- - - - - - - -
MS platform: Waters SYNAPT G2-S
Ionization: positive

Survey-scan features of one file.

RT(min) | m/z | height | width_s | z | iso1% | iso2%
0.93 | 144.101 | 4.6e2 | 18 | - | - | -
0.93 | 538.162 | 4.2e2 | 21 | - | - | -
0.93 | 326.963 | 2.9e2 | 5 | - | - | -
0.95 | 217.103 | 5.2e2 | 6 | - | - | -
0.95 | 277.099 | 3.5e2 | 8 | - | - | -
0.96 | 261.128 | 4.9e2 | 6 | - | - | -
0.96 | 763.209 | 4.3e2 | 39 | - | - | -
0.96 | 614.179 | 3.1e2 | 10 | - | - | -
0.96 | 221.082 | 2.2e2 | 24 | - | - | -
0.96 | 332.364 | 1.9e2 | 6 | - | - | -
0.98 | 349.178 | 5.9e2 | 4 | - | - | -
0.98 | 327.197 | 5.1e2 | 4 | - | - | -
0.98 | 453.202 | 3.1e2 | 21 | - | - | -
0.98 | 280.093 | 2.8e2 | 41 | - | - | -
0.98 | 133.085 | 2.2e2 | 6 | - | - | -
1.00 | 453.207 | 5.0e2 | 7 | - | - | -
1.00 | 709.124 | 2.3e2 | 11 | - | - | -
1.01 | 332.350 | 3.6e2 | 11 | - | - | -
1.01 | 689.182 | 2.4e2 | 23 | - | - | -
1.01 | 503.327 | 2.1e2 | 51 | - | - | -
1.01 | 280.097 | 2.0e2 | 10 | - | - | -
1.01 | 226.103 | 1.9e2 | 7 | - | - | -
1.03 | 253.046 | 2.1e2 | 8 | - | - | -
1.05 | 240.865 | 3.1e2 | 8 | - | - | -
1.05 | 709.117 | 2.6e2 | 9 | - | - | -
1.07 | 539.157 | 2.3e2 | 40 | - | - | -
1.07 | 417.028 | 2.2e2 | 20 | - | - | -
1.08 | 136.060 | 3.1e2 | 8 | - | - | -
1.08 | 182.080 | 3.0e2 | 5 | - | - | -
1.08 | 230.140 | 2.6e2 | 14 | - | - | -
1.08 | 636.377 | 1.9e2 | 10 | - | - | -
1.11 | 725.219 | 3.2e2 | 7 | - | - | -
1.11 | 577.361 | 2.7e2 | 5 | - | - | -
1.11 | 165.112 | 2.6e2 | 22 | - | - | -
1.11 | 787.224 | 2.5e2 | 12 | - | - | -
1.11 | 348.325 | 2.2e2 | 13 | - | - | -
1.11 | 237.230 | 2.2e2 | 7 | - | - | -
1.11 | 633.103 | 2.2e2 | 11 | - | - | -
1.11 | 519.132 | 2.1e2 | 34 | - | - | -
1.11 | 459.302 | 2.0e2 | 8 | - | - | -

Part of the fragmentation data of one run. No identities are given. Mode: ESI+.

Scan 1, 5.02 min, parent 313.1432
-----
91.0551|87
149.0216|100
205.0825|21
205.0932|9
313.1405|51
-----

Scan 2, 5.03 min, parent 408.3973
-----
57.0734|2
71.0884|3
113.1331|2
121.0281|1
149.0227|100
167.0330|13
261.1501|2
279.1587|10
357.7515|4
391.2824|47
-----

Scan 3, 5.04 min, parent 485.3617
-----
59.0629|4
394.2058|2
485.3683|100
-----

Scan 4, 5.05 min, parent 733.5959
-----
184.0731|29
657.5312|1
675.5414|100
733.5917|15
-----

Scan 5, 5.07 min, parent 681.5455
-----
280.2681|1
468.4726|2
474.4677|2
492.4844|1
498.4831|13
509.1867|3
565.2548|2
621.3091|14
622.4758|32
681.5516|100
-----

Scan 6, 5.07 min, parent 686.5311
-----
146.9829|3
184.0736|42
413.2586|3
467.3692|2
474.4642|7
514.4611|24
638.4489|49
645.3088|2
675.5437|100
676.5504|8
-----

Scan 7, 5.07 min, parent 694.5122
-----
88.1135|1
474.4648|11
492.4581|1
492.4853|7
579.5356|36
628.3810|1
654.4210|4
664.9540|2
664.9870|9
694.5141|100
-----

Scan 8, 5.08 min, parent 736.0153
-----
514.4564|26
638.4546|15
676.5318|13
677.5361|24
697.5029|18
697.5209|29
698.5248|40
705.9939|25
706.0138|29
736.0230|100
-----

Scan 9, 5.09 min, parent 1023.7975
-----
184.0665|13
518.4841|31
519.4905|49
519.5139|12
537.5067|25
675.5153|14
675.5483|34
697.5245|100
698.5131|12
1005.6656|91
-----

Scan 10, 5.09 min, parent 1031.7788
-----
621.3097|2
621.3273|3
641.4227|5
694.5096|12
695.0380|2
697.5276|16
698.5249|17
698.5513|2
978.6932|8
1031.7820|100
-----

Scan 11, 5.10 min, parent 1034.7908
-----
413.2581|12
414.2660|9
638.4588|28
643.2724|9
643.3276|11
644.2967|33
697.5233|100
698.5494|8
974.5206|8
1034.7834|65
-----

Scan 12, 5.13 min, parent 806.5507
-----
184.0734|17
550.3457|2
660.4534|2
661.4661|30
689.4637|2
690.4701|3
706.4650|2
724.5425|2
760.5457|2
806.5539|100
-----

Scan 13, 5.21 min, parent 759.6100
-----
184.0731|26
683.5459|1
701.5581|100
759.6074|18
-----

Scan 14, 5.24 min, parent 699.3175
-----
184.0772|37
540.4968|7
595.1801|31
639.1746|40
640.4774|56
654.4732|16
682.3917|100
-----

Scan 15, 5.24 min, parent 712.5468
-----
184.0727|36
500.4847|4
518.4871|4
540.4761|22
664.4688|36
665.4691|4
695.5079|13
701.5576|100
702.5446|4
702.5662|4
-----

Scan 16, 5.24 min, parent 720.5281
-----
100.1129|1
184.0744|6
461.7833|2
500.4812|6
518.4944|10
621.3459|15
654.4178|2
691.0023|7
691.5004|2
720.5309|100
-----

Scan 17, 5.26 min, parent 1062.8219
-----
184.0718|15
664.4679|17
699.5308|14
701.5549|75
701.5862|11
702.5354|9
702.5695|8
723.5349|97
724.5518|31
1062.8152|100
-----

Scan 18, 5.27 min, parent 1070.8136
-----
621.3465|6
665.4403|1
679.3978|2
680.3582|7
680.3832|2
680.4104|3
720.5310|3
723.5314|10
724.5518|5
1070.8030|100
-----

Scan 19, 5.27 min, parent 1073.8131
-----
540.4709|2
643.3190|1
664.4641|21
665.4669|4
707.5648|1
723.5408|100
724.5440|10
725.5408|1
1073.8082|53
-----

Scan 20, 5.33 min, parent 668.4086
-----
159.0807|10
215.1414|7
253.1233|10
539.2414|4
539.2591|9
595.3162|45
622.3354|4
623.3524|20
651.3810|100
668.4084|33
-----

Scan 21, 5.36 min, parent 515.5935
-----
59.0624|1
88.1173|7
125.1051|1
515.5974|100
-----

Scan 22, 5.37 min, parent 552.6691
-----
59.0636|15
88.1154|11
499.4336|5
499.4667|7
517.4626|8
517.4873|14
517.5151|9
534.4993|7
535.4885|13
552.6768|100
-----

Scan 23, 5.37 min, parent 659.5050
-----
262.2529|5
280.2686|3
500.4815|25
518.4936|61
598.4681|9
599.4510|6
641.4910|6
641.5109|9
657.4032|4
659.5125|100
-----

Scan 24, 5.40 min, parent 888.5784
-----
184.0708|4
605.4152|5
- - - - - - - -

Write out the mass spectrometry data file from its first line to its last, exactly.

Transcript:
MS platform: Waters SYNAPT G2-S
Ionization: positive

Survey-scan features of one file.

RT(min) | m/z | height | width_s | z | iso1% | iso2%
0.93 | 144.101 | 4.6e2 | 18 | - | - | -
0.93 | 538.162 | 4.2e2 | 21 | - | - | -
0.93 | 326.963 | 2.9e2 | 5 | - | - | -
0.95 | 217.103 | 5.2e2 | 6 | - | - | -
0.95 | 277.099 | 3.5e2 | 8 | - | - | -
0.96 | 261.128 | 4.9e2 | 6 | - | - | -
0.96 | 763.209 | 4.3e2 | 39 | - | - | -
0.96 | 614.179 | 3.1e2 | 10 | - | - | -
0.96 | 221.082 | 2.2e2 | 24 | - | - | -
0.96 | 332.364 | 1.9e2 | 6 | - | - | -
0.98 | 349.178 | 5.9e2 | 4 | - | - | -
0.98 | 327.197 | 5.1e2 | 4 | - | - | -
0.98 | 453.202 | 3.1e2 | 21 | - | - | -
0.98 | 280.093 | 2.8e2 | 41 | - | - | -
0.98 | 133.085 | 2.2e2 | 6 | - | - | -
1.00 | 453.207 | 5.0e2 | 7 | - | - | -
1.00 | 709.124 | 2.3e2 | 11 | - | - | -
1.01 | 332.350 | 3.6e2 | 11 | - | - | -
1.01 | 689.182 | 2.4e2 | 23 | - | - | -
1.01 | 503.327 | 2.1e2 | 51 | - | - | -
1.01 | 280.097 | 2.0e2 | 10 | - | - | -
1.01 | 226.103 | 1.9e2 | 7 | - | - | -
1.03 | 253.046 | 2.1e2 | 8 | - | - | -
1.05 | 240.865 | 3.1e2 | 8 | - | - | -
1.05 | 709.117 | 2.6e2 | 9 | - | - | -
1.07 | 539.157 | 2.3e2 | 40 | - | - | -
1.07 | 417.028 | 2.2e2 | 20 | - | - | -
1.08 | 136.060 | 3.1e2 | 8 | - | - | -
1.08 | 182.080 | 3.0e2 | 5 | - | - | -
1.08 | 230.140 | 2.6e2 | 14 | - | - | -
1.08 | 636.377 | 1.9e2 | 10 | - | - | -
1.11 | 725.219 | 3.2e2 | 7 | - | - | -
1.11 | 577.361 | 2.7e2 | 5 | - | - | -
1.11 | 165.112 | 2.6e2 | 22 | - | - | -
1.11 | 787.224 | 2.5e2 | 12 | - | - | -
1.11 | 348.325 | 2.2e2 | 13 | - | - | -
1.11 | 237.230 | 2.2e2 | 7 | - | - | -
1.11 | 633.103 | 2.2e2 | 11 | - | - | -
1.11 | 519.132 | 2.1e2 | 34 | - | - | -
1.11 | 459.302 | 2.0e2 | 8 | - | - | -

Part of the fragmentation data of one run. No identities are given. Mode: ESI+.

Scan 1, 5.02 min, parent 313.1432
-----
91.0551|87
149.0216|100
205.0825|21
205.0932|9
313.1405|51
-----

Scan 2, 5.03 min, parent 408.3973
-----
57.0734|2
71.0884|3
113.1331|2
121.0281|1
149.0227|100
167.0330|13
261.1501|2
279.1587|10
357.7515|4
391.2824|47
-----

Scan 3, 5.04 min, parent 485.3617
-----
59.0629|4
394.2058|2
485.3683|100
-----

Scan 4, 5.05 min, parent 733.5959
-----
184.0731|29
657.5312|1
675.5414|100
733.5917|15
-----

Scan 5, 5.07 min, parent 681.5455
-----
280.2681|1
468.4726|2
474.4677|2
492.4844|1
498.4831|13
509.1867|3
565.2548|2
621.3091|14
622.4758|32
681.5516|100
-----

Scan 6, 5.07 min, parent 686.5311
-----
146.9829|3
184.0736|42
413.2586|3
467.3692|2
474.4642|7
514.4611|24
638.4489|49
645.3088|2
675.5437|100
676.5504|8
-----

Scan 7, 5.07 min, parent 694.5122
-----
88.1135|1
474.4648|11
492.4581|1
492.4853|7
579.5356|36
628.3810|1
654.4210|4
664.9540|2
664.9870|9
694.5141|100
-----

Scan 8, 5.08 min, parent 736.0153
-----
514.4564|26
638.4546|15
676.5318|13
677.5361|24
697.5029|18
697.5209|29
698.5248|40
705.9939|25
706.0138|29
736.0230|100
-----

Scan 9, 5.09 min, parent 1023.7975
-----
184.0665|13
518.4841|31
519.4905|49
519.5139|12
537.5067|25
675.5153|14
675.5483|34
697.5245|100
698.5131|12
1005.6656|91
-----

Scan 10, 5.09 min, parent 1031.7788
-----
621.3097|2
621.3273|3
641.4227|5
694.5096|12
695.0380|2
697.5276|16
698.5249|17
698.5513|2
978.6932|8
1031.7820|100
-----

Scan 11, 5.10 min, parent 1034.7908
-----
413.2581|12
414.2660|9
638.4588|28
643.2724|9
643.3276|11
644.2967|33
697.5233|100
698.5494|8
974.5206|8
1034.7834|65
-----

Scan 12, 5.13 min, parent 806.5507
-----
184.0734|17
550.3457|2
660.4534|2
661.4661|30
689.4637|2
690.4701|3
706.4650|2
724.5425|2
760.5457|2
806.5539|100
-----

Scan 13, 5.21 min, parent 759.6100
-----
184.0731|26
683.5459|1
701.5581|100
759.6074|18
-----

Scan 14, 5.24 min, parent 699.3175
-----
184.0772|37
540.4968|7
595.1801|31
639.1746|40
640.4774|56
654.4732|16
682.3917|100
-----

Scan 15, 5.24 min, parent 712.5468
-----
184.0727|36
500.4847|4
518.4871|4
540.4761|22
664.4688|36
665.4691|4
695.5079|13
701.5576|100
702.5446|4
702.5662|4
-----

Scan 16, 5.24 min, parent 720.5281
-----
100.1129|1
184.0744|6
461.7833|2
500.4812|6
518.4944|10
621.3459|15
654.4178|2
691.0023|7
691.5004|2
720.5309|100
-----

Scan 17, 5.26 min, parent 1062.8219
-----
184.0718|15
664.4679|17
699.5308|14
701.5549|75
701.5862|11
702.5354|9
702.5695|8
723.5349|97
724.5518|31
1062.8152|100
-----

Scan 18, 5.27 min, parent 1070.8136
-----
621.3465|6
665.4403|1
679.3978|2
680.3582|7
680.3832|2
680.4104|3
720.5310|3
723.5314|10
724.5518|5
1070.8030|100
-----

Scan 19, 5.27 min, parent 1073.8131
-----
540.4709|2
643.3190|1
664.4641|21
665.4669|4
707.5648|1
723.5408|100
724.5440|10
725.5408|1
1073.8082|53
-----

Scan 20, 5.33 min, parent 668.4086
-----
159.0807|10
215.1414|7
253.1233|10
539.2414|4
539.2591|9
595.3162|45
622.3354|4
623.3524|20
651.3810|100
668.4084|33
-----

Scan 21, 5.36 min, parent 515.5935
-----
59.0624|1
88.1173|7
125.1051|1
515.5974|100
-----

Scan 22, 5.37 min, parent 552.6691
-----
59.0636|15
88.1154|11
499.4336|5
499.4667|7
517.4626|8
517.4873|14
517.5151|9
534.4993|7
535.4885|13
552.6768|100
-----

Scan 23, 5.37 min, parent 659.5050
-----
262.2529|5
280.2686|3
500.4815|25
518.4936|61
598.4681|9
599.4510|6
641.4910|6
641.5109|9
657.4032|4
659.5125|100
-----

Scan 24, 5.40 min, parent 888.5784
-----
184.0708|4
605.4152|5